Home sales in metro Toledo, Ohio, in November rose 2% over the same month a year ago, but home sale prices fell, according to a report released Monday by the Toledo Regional Association of Realtors.
Meanwhile, as it has nearly all year, inventory continued to decrease, while the number of days homes took to sell fell as the area housing market rolled toward a solid year-end finish.
“It will be a year of positives. We’ve seen good appreciation gains in our market, we’ve seen sellers that are moving product in quick fashion, our average days on market is down considerably from previous years,” said Mark Remeis, president of the Realtors’ association.
“We’ve even started to see a little bit of new construction, but I’d say that will be on the to-do list for 2018. We hope to see more speculation and new construction from the builders,” he said. “That’s probably the piece that’s caused our inventory to be off, that lack of new construction.”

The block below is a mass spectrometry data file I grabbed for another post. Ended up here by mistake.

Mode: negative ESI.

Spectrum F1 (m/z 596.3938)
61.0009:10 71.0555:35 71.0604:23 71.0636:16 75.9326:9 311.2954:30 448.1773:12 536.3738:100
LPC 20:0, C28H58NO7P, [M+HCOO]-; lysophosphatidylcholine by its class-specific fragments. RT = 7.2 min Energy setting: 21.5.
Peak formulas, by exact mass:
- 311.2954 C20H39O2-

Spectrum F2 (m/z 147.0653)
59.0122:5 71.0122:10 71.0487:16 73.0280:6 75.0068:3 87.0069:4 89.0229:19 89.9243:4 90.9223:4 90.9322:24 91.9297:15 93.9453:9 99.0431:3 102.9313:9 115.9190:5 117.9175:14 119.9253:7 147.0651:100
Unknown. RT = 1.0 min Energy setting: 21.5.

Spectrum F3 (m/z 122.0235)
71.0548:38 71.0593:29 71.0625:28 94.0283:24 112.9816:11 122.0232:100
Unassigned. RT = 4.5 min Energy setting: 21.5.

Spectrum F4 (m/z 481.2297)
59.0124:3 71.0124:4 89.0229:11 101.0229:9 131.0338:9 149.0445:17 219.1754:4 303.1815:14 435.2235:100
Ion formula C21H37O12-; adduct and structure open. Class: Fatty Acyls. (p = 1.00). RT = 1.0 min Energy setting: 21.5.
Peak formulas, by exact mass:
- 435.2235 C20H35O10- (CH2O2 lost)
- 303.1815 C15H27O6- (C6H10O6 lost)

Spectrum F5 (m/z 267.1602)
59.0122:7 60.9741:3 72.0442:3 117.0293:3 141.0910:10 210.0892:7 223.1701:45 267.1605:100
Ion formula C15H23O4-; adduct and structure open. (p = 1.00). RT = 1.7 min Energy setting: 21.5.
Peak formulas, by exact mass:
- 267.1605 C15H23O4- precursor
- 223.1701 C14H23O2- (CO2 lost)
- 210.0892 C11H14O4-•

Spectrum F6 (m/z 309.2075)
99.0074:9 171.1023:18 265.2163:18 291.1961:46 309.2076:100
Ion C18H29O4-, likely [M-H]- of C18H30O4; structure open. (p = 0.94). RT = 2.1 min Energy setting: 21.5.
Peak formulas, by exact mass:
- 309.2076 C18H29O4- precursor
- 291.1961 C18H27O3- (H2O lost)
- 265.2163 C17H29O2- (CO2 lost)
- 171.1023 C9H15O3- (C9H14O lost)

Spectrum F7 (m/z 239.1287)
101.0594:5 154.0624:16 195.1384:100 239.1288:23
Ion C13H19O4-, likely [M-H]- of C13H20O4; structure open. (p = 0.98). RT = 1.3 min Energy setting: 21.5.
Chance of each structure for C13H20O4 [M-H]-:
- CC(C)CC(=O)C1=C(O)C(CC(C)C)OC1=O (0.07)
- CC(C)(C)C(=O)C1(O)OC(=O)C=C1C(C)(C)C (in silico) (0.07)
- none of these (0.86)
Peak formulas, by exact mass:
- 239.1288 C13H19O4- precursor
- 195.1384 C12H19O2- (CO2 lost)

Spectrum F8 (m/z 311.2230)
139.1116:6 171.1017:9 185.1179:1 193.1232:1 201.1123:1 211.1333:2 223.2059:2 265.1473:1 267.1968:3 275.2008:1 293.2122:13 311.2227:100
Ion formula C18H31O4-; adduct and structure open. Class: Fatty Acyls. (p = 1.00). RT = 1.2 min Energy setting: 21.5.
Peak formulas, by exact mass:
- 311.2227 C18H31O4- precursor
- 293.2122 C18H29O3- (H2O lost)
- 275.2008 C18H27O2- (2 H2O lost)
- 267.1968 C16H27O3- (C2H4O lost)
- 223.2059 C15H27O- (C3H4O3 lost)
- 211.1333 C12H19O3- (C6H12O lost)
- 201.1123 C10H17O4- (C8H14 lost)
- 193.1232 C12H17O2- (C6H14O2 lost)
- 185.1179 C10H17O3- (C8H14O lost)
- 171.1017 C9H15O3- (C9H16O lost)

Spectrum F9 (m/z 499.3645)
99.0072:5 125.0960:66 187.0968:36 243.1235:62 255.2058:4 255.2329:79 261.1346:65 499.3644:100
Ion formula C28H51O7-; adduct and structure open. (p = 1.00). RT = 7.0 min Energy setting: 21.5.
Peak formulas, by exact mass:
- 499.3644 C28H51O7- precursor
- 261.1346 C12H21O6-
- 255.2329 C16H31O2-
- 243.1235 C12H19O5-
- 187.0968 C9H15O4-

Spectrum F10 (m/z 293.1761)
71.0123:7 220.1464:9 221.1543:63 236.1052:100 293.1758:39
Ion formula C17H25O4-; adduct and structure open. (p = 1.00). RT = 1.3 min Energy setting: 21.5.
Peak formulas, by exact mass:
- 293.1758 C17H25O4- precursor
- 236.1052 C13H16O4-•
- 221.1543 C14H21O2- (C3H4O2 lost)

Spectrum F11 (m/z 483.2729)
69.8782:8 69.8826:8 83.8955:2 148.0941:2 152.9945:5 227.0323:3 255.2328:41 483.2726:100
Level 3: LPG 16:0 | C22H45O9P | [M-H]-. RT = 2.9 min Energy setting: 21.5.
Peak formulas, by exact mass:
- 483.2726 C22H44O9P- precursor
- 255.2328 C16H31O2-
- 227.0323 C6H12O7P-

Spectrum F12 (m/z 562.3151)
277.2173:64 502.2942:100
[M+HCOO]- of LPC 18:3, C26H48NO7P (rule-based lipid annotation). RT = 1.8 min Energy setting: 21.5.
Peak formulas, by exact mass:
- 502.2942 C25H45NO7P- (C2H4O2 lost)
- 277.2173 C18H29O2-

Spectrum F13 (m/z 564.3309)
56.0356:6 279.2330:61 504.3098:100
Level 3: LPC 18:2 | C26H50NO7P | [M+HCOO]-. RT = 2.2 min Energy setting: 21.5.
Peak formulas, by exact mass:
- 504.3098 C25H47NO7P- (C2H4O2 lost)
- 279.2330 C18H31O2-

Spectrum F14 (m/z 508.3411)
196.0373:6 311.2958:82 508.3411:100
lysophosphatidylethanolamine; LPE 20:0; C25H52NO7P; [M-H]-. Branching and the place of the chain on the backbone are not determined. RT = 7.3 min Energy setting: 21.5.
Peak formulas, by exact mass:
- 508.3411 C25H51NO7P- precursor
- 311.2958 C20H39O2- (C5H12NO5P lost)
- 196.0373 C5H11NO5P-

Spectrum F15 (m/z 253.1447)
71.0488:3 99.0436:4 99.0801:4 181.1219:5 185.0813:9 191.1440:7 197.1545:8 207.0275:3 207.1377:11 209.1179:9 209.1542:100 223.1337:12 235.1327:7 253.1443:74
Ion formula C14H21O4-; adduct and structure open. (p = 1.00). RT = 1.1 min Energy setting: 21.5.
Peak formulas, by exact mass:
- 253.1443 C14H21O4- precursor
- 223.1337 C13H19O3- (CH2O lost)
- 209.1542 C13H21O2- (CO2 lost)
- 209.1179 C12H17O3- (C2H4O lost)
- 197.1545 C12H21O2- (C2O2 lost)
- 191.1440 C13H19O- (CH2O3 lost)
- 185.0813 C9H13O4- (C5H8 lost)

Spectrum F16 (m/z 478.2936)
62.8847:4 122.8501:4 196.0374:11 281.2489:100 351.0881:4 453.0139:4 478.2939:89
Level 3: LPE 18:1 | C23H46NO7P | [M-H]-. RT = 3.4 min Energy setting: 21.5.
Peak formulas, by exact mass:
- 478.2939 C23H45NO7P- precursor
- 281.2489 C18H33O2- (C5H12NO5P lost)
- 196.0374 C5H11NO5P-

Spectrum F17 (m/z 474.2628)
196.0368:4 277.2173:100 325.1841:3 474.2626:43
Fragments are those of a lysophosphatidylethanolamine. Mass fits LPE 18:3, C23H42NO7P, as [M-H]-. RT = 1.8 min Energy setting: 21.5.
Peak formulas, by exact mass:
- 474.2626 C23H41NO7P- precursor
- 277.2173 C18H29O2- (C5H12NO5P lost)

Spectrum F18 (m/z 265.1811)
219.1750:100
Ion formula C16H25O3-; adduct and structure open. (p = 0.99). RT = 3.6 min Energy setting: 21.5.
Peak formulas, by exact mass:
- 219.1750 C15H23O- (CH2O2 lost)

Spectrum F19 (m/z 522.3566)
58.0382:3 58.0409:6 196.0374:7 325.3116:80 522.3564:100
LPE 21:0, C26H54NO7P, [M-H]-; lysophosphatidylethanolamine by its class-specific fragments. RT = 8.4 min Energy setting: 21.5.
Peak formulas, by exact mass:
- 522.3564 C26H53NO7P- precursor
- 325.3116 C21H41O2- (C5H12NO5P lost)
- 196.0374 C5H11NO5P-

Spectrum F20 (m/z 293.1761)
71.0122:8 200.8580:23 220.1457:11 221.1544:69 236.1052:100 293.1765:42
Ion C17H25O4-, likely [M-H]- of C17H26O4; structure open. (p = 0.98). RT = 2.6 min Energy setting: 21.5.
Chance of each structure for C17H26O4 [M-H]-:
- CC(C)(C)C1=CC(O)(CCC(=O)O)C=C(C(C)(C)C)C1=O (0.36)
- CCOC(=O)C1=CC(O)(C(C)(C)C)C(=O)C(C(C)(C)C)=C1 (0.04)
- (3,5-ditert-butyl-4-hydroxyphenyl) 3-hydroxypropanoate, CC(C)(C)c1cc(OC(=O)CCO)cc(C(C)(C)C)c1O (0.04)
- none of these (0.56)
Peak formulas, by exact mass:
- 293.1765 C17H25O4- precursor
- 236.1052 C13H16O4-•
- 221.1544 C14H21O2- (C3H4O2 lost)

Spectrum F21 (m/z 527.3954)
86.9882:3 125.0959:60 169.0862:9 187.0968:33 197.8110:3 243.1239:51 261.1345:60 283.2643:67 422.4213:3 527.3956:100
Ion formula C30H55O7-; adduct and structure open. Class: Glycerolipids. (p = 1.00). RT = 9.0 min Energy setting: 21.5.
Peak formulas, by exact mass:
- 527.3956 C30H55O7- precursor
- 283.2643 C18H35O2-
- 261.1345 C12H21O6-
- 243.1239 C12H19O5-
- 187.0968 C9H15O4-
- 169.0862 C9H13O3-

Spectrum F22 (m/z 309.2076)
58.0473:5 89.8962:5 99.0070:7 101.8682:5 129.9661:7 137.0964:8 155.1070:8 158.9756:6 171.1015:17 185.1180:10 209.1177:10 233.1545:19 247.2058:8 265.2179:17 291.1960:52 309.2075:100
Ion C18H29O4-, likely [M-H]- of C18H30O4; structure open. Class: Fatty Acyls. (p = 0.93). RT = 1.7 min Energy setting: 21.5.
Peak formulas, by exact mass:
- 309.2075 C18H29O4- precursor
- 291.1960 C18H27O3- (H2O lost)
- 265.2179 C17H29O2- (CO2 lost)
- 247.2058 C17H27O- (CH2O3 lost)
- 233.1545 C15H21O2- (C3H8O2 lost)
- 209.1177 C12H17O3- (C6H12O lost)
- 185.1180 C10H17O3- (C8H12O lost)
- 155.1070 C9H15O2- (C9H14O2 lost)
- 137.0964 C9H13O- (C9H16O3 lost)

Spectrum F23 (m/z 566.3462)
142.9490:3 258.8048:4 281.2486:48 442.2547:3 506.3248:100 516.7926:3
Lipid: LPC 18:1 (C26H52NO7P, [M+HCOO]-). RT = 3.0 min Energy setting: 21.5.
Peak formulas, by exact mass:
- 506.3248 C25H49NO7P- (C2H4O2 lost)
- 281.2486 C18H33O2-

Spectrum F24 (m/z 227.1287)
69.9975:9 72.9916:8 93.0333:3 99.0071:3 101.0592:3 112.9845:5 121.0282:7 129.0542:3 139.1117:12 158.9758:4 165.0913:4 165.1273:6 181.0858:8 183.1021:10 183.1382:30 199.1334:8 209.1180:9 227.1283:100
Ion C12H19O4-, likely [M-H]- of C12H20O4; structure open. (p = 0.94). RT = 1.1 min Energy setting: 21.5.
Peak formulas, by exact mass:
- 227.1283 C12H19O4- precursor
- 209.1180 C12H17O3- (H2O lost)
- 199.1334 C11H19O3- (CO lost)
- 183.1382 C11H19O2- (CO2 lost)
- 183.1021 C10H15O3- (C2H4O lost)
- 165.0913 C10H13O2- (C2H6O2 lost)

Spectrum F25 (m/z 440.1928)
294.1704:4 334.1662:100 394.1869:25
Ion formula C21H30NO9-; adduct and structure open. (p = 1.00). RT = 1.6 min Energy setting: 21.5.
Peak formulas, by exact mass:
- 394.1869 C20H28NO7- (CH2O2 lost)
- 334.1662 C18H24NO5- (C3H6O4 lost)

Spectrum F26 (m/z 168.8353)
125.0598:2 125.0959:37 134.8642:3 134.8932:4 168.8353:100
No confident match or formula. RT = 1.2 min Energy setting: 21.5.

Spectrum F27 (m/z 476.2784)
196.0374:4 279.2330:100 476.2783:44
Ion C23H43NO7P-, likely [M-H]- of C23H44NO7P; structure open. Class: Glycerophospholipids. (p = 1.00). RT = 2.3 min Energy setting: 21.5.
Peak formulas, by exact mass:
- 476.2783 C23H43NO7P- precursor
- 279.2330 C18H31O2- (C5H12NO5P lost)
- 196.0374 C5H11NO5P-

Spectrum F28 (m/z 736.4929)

November sales totaled 453 homes in Lucas and northern Wood counties compared with 444 a year ago. The median selling price fell 6% to $111,000, and the average price dropped 4% to $142,000.
Inventory in metro Toledo declined 20% from a year ago, while homes spent 97 days on the market, a drop of 6%.
In the eight-county northwest Ohio multiple-listing territory, sales rose 3% to 627 homes sold. The median sale was essentially flat at $114,000 while the average price declined just under 1% to $137,409.
Inventory declined 14%, while homes for sale spent 92 days on the market, a drop of 11%.
“Days on market is down like we’ve seen all year long. And inventory change is pretty drastic compared to a year ago,” Remeis said of the report.
The sale-price declines in metro Toledo and the region were disappointing, he added. But many times as the end of the year draws closer, the price of some homes that have been on the market for the spring and summer will be reduced, he said.
As the end of the year nears, Mr. Remeis said the main thing buyers, sellers, and real estate agents will be watching is the weather.
“That is probably the biggest key for us as we go through the next several months,” he said. “Historically, when we’ve had mild weather and not a lot of snow and the temperature isn’t down to 10 degrees, people are willing to go around and look at houses and even considering putting houses on the market,” he said. “We could use that inventory. Quite frankly, if we had had more inventory, we’d have better numbers this year.”
Tribune Content Agency